Vice President Al Gore--June 16, 1999 on Main Street in front of the Smith County Courthouse in Carthage, TN. >

Gov. George W. Bush--did not deliver a formal announcement speech, but his June 12, 1999 speech in Cedar Rapids, IA during his first foray onto the campaign trail came close. >

Gary Bauer--April 21, 1999 at Newport High School in Newport, KY. >

Former Vice President Dan Quayle--April 14, 1999 at Huntington North High School in Huntington, IN. >

Steve Forbes--March 16, 1999 on the Forbes web site, Forbes2000.com. >

Former Gov. Lamar Alexander--March 9, 1999 in the Old Supreme Court Chamber at the Tennessee State Capitol in Nashville, TN. >

Pat Buchanan--March 2, 1999 at The Courtyard in Manchester, NH. >

Sen. Bob Smith--February 18, 1999 at Kingswood Regional High School in Wolfeboro, NH. >

Not This Time: Prospects Who Decided Not to Run in 2000
1996 Republican Vice Presidential Nominee Jack Kemp--March 31, 1999 at a Habitat for Humanity breakfast in Detroit. >

Rev. Jesse Jackson--March 24, 1999 in a statement posted on the Rainbow/PUSH Coalition website and on Congressman Jesse Jackson, Jr.'s website, as well in an appearance at the LaSalle Street Project luncheon in Chicago. >

Sen. Fred Thompson (R-TN)--March 2, 1999 during the course of a routine interview with Tennessee reporters.>

Sen. John Kerry (D-MA)--Feb. 26, 1999 news conference in his Boston office.>

Former Gov. Pete Wilson (R-CA)--Feb. 22, 1999 article in the Los Angeles Times by George Skelton (based on an interview he did Feb. 19) and a letter to supporters. >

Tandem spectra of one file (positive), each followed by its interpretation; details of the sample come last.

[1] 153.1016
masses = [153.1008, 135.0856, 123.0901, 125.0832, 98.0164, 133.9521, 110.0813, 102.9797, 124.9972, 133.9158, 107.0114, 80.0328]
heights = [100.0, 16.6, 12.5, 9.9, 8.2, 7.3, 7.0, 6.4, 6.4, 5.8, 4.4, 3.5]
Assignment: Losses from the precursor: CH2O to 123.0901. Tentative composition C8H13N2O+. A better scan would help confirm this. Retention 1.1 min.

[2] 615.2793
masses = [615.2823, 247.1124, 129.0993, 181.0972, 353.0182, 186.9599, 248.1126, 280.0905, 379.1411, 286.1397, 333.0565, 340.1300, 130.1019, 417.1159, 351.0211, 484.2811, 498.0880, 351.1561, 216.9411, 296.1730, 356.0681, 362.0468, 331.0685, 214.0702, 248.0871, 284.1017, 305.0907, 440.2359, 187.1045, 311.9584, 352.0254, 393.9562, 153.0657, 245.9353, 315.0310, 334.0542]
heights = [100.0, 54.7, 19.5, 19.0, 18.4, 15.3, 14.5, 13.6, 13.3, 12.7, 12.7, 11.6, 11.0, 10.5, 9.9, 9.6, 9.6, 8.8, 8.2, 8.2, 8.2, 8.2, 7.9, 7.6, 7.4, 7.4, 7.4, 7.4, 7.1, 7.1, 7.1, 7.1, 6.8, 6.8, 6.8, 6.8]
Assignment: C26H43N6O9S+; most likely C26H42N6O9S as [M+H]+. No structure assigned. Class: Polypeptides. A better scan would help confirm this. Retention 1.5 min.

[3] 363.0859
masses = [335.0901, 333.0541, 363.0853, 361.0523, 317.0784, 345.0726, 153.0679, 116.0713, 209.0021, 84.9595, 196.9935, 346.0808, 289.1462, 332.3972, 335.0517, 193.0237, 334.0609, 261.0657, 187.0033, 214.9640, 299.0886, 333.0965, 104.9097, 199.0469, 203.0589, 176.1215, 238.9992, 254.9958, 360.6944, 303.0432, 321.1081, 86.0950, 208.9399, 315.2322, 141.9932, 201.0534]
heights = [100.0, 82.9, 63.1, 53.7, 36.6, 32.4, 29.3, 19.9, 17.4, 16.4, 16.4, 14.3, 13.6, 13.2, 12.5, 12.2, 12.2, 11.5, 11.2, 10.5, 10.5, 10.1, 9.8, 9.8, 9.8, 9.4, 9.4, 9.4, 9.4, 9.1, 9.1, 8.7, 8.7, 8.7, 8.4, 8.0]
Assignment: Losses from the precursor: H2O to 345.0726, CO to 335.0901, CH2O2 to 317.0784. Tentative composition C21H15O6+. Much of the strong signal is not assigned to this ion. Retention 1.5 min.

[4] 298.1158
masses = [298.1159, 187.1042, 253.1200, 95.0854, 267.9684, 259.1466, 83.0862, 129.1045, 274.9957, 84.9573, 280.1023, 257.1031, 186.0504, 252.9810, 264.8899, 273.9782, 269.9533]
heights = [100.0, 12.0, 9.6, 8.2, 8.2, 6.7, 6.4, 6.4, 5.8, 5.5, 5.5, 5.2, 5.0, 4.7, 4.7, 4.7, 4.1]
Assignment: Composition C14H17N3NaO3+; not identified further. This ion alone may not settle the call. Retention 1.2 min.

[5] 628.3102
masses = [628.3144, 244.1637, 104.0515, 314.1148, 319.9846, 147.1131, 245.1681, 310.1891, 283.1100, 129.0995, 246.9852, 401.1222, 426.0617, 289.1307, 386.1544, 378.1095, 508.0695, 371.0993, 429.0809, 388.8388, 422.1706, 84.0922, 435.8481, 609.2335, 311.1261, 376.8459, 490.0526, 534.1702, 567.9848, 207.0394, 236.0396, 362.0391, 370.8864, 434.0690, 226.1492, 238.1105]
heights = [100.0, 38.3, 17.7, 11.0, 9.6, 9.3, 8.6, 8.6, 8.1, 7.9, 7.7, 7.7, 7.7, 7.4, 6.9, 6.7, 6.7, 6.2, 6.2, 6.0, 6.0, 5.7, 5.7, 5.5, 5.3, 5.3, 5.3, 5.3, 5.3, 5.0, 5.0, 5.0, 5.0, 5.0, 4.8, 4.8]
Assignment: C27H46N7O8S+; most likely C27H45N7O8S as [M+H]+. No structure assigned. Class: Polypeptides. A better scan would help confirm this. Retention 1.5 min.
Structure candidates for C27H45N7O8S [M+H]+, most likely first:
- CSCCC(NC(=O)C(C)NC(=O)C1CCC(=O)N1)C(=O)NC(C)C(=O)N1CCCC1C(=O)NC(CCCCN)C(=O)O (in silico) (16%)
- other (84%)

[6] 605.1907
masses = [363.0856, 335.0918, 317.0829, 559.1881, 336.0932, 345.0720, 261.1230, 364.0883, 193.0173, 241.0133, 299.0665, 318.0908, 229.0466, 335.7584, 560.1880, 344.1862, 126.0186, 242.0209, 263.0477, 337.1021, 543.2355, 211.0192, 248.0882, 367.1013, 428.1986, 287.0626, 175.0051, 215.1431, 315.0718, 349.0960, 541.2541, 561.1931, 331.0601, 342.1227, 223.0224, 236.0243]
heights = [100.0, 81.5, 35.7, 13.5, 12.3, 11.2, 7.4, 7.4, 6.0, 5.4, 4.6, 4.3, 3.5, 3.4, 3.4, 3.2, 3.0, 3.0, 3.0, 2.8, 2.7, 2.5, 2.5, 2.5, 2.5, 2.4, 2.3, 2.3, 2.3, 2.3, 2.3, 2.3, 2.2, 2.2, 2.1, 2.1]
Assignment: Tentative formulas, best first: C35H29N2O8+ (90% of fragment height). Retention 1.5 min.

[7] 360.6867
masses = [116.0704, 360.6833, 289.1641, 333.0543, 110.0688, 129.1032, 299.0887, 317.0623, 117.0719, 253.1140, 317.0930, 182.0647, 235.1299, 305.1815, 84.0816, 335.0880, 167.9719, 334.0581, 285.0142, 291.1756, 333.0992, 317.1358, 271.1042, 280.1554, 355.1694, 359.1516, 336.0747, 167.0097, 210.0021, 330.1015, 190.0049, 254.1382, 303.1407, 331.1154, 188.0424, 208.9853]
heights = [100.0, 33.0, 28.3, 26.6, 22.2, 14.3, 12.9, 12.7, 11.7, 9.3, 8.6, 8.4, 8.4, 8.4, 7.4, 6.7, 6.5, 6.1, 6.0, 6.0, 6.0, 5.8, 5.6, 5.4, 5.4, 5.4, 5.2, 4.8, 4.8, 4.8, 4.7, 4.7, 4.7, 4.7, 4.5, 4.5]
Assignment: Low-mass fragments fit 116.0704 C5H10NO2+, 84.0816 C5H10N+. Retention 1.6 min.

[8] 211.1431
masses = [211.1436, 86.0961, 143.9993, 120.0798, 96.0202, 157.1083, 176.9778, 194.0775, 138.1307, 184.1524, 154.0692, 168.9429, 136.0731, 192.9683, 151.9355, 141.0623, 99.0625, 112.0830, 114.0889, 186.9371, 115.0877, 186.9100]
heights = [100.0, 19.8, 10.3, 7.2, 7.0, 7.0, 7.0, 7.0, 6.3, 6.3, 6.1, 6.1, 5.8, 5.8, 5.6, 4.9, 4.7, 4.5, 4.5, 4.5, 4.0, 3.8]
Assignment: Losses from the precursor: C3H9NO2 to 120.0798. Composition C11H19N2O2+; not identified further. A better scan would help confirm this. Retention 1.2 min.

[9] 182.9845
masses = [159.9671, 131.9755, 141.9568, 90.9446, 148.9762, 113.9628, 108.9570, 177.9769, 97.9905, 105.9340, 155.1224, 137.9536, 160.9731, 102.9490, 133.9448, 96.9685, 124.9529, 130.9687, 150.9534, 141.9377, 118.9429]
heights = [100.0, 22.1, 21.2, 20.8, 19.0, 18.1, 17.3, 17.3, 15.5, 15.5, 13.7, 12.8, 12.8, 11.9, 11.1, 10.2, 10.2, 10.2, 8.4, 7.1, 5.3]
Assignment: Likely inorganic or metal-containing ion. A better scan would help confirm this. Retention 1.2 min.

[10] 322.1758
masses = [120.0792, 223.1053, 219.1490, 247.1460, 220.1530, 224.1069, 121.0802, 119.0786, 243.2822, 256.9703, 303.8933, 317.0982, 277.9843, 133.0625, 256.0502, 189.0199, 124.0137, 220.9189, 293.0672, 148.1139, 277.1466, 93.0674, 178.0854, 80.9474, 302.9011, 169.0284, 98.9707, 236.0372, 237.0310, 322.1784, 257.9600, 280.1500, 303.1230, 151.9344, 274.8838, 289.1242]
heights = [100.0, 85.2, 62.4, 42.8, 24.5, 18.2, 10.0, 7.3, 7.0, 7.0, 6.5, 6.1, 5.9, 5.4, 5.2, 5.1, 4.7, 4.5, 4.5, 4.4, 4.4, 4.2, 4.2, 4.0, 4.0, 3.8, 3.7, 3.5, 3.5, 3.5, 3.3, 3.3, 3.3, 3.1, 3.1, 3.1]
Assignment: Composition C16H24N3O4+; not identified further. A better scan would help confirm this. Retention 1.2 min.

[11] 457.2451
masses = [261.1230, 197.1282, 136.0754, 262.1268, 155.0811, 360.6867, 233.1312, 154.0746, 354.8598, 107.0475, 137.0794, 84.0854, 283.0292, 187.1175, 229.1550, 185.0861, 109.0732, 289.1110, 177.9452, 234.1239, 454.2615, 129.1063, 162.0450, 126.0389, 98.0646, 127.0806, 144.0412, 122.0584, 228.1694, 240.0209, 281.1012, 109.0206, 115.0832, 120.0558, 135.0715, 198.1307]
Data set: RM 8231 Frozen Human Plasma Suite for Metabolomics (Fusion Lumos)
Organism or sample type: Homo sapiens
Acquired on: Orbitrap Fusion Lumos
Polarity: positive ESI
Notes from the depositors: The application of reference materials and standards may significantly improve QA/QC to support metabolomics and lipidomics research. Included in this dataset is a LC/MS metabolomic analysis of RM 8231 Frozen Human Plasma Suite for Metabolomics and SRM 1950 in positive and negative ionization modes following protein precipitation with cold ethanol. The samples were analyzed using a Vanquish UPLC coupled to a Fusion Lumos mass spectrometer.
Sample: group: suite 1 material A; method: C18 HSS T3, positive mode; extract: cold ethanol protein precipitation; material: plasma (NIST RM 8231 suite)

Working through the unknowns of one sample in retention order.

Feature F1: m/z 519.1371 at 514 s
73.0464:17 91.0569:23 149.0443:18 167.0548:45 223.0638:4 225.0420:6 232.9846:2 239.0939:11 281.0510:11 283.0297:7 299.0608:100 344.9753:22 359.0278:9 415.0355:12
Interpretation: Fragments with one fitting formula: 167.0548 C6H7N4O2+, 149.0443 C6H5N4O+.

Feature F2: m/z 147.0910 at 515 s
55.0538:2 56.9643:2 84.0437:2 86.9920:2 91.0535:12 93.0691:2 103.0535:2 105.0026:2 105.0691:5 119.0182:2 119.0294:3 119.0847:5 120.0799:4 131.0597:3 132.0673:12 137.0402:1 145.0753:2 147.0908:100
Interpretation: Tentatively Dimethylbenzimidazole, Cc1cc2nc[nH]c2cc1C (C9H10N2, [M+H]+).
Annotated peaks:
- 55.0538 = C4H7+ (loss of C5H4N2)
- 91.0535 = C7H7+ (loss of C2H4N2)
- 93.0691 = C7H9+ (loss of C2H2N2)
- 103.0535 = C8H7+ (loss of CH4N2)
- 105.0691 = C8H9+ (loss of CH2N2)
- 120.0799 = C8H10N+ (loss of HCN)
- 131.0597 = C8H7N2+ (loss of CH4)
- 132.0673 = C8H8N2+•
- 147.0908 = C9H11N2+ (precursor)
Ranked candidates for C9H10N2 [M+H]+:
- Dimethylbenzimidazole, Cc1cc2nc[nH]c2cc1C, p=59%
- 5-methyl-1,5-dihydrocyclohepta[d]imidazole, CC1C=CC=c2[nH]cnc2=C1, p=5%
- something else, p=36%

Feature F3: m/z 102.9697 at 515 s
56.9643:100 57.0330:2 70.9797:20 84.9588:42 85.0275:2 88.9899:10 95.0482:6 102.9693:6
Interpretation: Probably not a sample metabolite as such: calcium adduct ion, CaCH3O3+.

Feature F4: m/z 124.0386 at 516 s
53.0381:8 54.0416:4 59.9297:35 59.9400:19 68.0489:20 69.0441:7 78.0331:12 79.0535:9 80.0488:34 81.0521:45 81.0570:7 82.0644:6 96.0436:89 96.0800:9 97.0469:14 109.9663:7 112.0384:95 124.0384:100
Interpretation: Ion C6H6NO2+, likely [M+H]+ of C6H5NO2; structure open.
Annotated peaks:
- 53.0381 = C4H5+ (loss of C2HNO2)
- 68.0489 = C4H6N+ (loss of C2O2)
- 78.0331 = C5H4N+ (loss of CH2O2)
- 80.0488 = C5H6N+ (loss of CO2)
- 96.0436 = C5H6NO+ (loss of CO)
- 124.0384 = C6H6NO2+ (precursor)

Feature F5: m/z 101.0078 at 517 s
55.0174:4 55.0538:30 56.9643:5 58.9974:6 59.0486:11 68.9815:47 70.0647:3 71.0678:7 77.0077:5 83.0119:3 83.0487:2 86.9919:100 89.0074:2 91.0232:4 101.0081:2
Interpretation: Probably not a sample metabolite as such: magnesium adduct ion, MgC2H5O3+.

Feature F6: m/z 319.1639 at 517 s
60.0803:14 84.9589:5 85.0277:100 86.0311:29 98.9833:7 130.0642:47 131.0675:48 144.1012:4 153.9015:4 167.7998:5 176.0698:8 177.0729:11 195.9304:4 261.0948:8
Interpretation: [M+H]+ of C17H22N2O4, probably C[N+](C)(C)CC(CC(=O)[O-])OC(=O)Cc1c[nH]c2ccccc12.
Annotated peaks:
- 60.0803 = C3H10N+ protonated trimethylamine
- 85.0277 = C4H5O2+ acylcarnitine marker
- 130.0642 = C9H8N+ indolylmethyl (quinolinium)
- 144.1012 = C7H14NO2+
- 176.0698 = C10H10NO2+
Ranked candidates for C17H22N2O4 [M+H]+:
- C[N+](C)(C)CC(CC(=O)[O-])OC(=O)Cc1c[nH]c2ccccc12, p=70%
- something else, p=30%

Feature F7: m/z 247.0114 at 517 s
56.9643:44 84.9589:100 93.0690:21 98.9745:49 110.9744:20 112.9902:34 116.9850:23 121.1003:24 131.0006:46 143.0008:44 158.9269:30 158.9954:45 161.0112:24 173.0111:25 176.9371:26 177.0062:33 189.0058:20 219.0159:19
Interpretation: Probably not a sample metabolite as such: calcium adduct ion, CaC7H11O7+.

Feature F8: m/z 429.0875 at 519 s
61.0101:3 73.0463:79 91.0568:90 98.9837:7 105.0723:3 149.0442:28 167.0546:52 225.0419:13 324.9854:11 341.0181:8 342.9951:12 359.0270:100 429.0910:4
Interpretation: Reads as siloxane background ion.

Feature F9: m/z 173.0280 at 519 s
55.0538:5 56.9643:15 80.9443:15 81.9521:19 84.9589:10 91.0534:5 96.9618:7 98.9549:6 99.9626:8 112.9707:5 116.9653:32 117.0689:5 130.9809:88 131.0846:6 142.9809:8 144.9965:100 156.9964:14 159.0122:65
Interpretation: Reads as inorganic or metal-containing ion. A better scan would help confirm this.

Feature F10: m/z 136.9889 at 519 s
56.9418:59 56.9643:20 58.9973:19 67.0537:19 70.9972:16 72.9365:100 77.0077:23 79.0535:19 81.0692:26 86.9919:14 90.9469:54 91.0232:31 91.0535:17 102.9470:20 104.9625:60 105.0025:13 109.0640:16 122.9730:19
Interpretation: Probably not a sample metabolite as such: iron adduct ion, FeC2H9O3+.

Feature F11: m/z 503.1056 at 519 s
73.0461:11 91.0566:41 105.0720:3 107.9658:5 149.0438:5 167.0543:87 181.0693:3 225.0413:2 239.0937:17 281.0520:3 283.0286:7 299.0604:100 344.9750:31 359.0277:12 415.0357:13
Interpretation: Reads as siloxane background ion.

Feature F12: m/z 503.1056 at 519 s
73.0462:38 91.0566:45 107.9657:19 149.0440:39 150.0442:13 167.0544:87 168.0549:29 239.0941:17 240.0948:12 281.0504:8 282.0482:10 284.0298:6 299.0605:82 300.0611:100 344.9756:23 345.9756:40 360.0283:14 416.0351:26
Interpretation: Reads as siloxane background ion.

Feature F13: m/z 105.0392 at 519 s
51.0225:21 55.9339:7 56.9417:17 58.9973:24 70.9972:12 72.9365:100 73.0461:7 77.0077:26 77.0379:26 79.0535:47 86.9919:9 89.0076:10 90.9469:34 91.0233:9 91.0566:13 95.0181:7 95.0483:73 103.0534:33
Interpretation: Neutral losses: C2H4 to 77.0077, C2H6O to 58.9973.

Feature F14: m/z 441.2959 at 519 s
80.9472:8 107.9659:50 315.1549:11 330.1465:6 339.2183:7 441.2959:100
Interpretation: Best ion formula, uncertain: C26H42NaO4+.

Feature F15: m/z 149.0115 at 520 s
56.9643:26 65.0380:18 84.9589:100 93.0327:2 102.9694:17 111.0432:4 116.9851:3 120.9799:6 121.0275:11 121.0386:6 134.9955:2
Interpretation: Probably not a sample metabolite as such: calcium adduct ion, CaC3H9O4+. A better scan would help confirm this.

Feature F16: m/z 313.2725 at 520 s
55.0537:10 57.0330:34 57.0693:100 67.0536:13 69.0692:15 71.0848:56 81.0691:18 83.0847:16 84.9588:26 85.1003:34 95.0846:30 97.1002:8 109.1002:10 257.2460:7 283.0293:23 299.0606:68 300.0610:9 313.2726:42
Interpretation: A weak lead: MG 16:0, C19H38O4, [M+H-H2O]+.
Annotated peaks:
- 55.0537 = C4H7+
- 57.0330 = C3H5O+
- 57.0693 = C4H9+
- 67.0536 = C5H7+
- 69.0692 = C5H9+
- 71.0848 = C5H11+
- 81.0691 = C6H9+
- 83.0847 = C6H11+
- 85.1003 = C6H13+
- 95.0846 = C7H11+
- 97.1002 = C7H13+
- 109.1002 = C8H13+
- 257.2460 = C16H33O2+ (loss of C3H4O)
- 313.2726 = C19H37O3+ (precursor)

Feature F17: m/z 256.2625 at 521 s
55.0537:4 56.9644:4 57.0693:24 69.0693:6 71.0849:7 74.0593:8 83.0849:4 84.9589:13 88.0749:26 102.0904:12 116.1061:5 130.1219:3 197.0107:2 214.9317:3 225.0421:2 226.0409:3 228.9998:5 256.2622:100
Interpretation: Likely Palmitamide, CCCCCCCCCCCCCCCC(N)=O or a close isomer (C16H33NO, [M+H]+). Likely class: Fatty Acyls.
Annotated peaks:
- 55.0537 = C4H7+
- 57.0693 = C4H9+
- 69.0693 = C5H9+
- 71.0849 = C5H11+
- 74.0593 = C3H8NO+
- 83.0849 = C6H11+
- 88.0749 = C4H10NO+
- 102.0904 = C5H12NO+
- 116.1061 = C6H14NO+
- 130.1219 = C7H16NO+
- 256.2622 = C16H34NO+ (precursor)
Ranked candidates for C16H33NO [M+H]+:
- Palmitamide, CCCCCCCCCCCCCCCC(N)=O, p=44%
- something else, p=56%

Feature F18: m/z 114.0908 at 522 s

Rep. Dick Gephardt (D-MO)--Feb. 3, 1999 speech to the House Democratic Caucus in the U.S. Capitol, Room HC 5.  >

Sen. Paul Wellstone (D-MN)--Jan. 9, 1998 news conference at the State Capitol in St. Paul, MN.  >

Sen. John Ashcroft (R-MO)--Jan. 5, 1998 announcement at Boys and Girls Club in Springfield, MO.  >

Former House Speaker Newt Gingrich (R-GA)--told the Marietta Daily Journal in late Dec. 1998 that, "For the next few years, I want to stay in private industry." >

Sen. Bob Kerrey (D-NE)--Dec. 13, 1998 at BACK PAC economic summit in Omaha, NE. >

Gov. Jesse Ventura (Ref.-MN)--in statements shortly after the Nov. 3, 1998 election.

Gov. Howard Dean (D-VT)--interview by Rutland Herald statehouse reporter in the Jan. 4, 1998 Herald.

Former Chairman of the Joint Chiefs of Staff Colin Powell.

Forming Committees (Dates Formally Established)
Orrin Hatch Presidential Exploratory Committee, Inc.--July 1, 1999 >
McCain 2000, Inc.--April 14, 1999 >
Forbes 2000, Inc.--March 16, 1999 >
Alexander for President, Inc.--March 9, 1999 >
Elizabeth Dole for President Exploratory Committee--March 10, 1999 >
The Governor George W. Bush Exploratory Committee, Inc.--March 8, 1999  >
Buchanan 2000, Inc.--March 1, 1999  >
Bauer for President 2000 Exploratory Committee--Feb. 1, 1999  >
Quayle 2000 Exploratory Committee--Jan. 28, 1999  >
Kasich 2000 (exploratory committee)--Jan. 13, 1999  >
Bill Bradley for President--Jan. 12, 1999  >
Lamar Alexander for President Exploratory Committee, Inc.--Jan. 8, 1999
Bob Smith for President Committee--Jan. 4, 1999  >
Gore 2000--Dec. 31, 1998  >
John McCain for President Exploratory Committee--Dec. 30, 1998
The Bill Bradley Presidential Exploratory Committee--Dec. 4, 1998
Draft Elizabeth Dole 2000 Committee (unauthorized)--Oct. 8, 1998
Wellstone Presidential Exploratory Committee--April 8, 1998  >
Keyes 2000 (exploratory committee)--formed July 1997, filed with FEC on June 16, 1999>

Copyright 1998, 1999  Eric M. Appleman/Democracy in Action.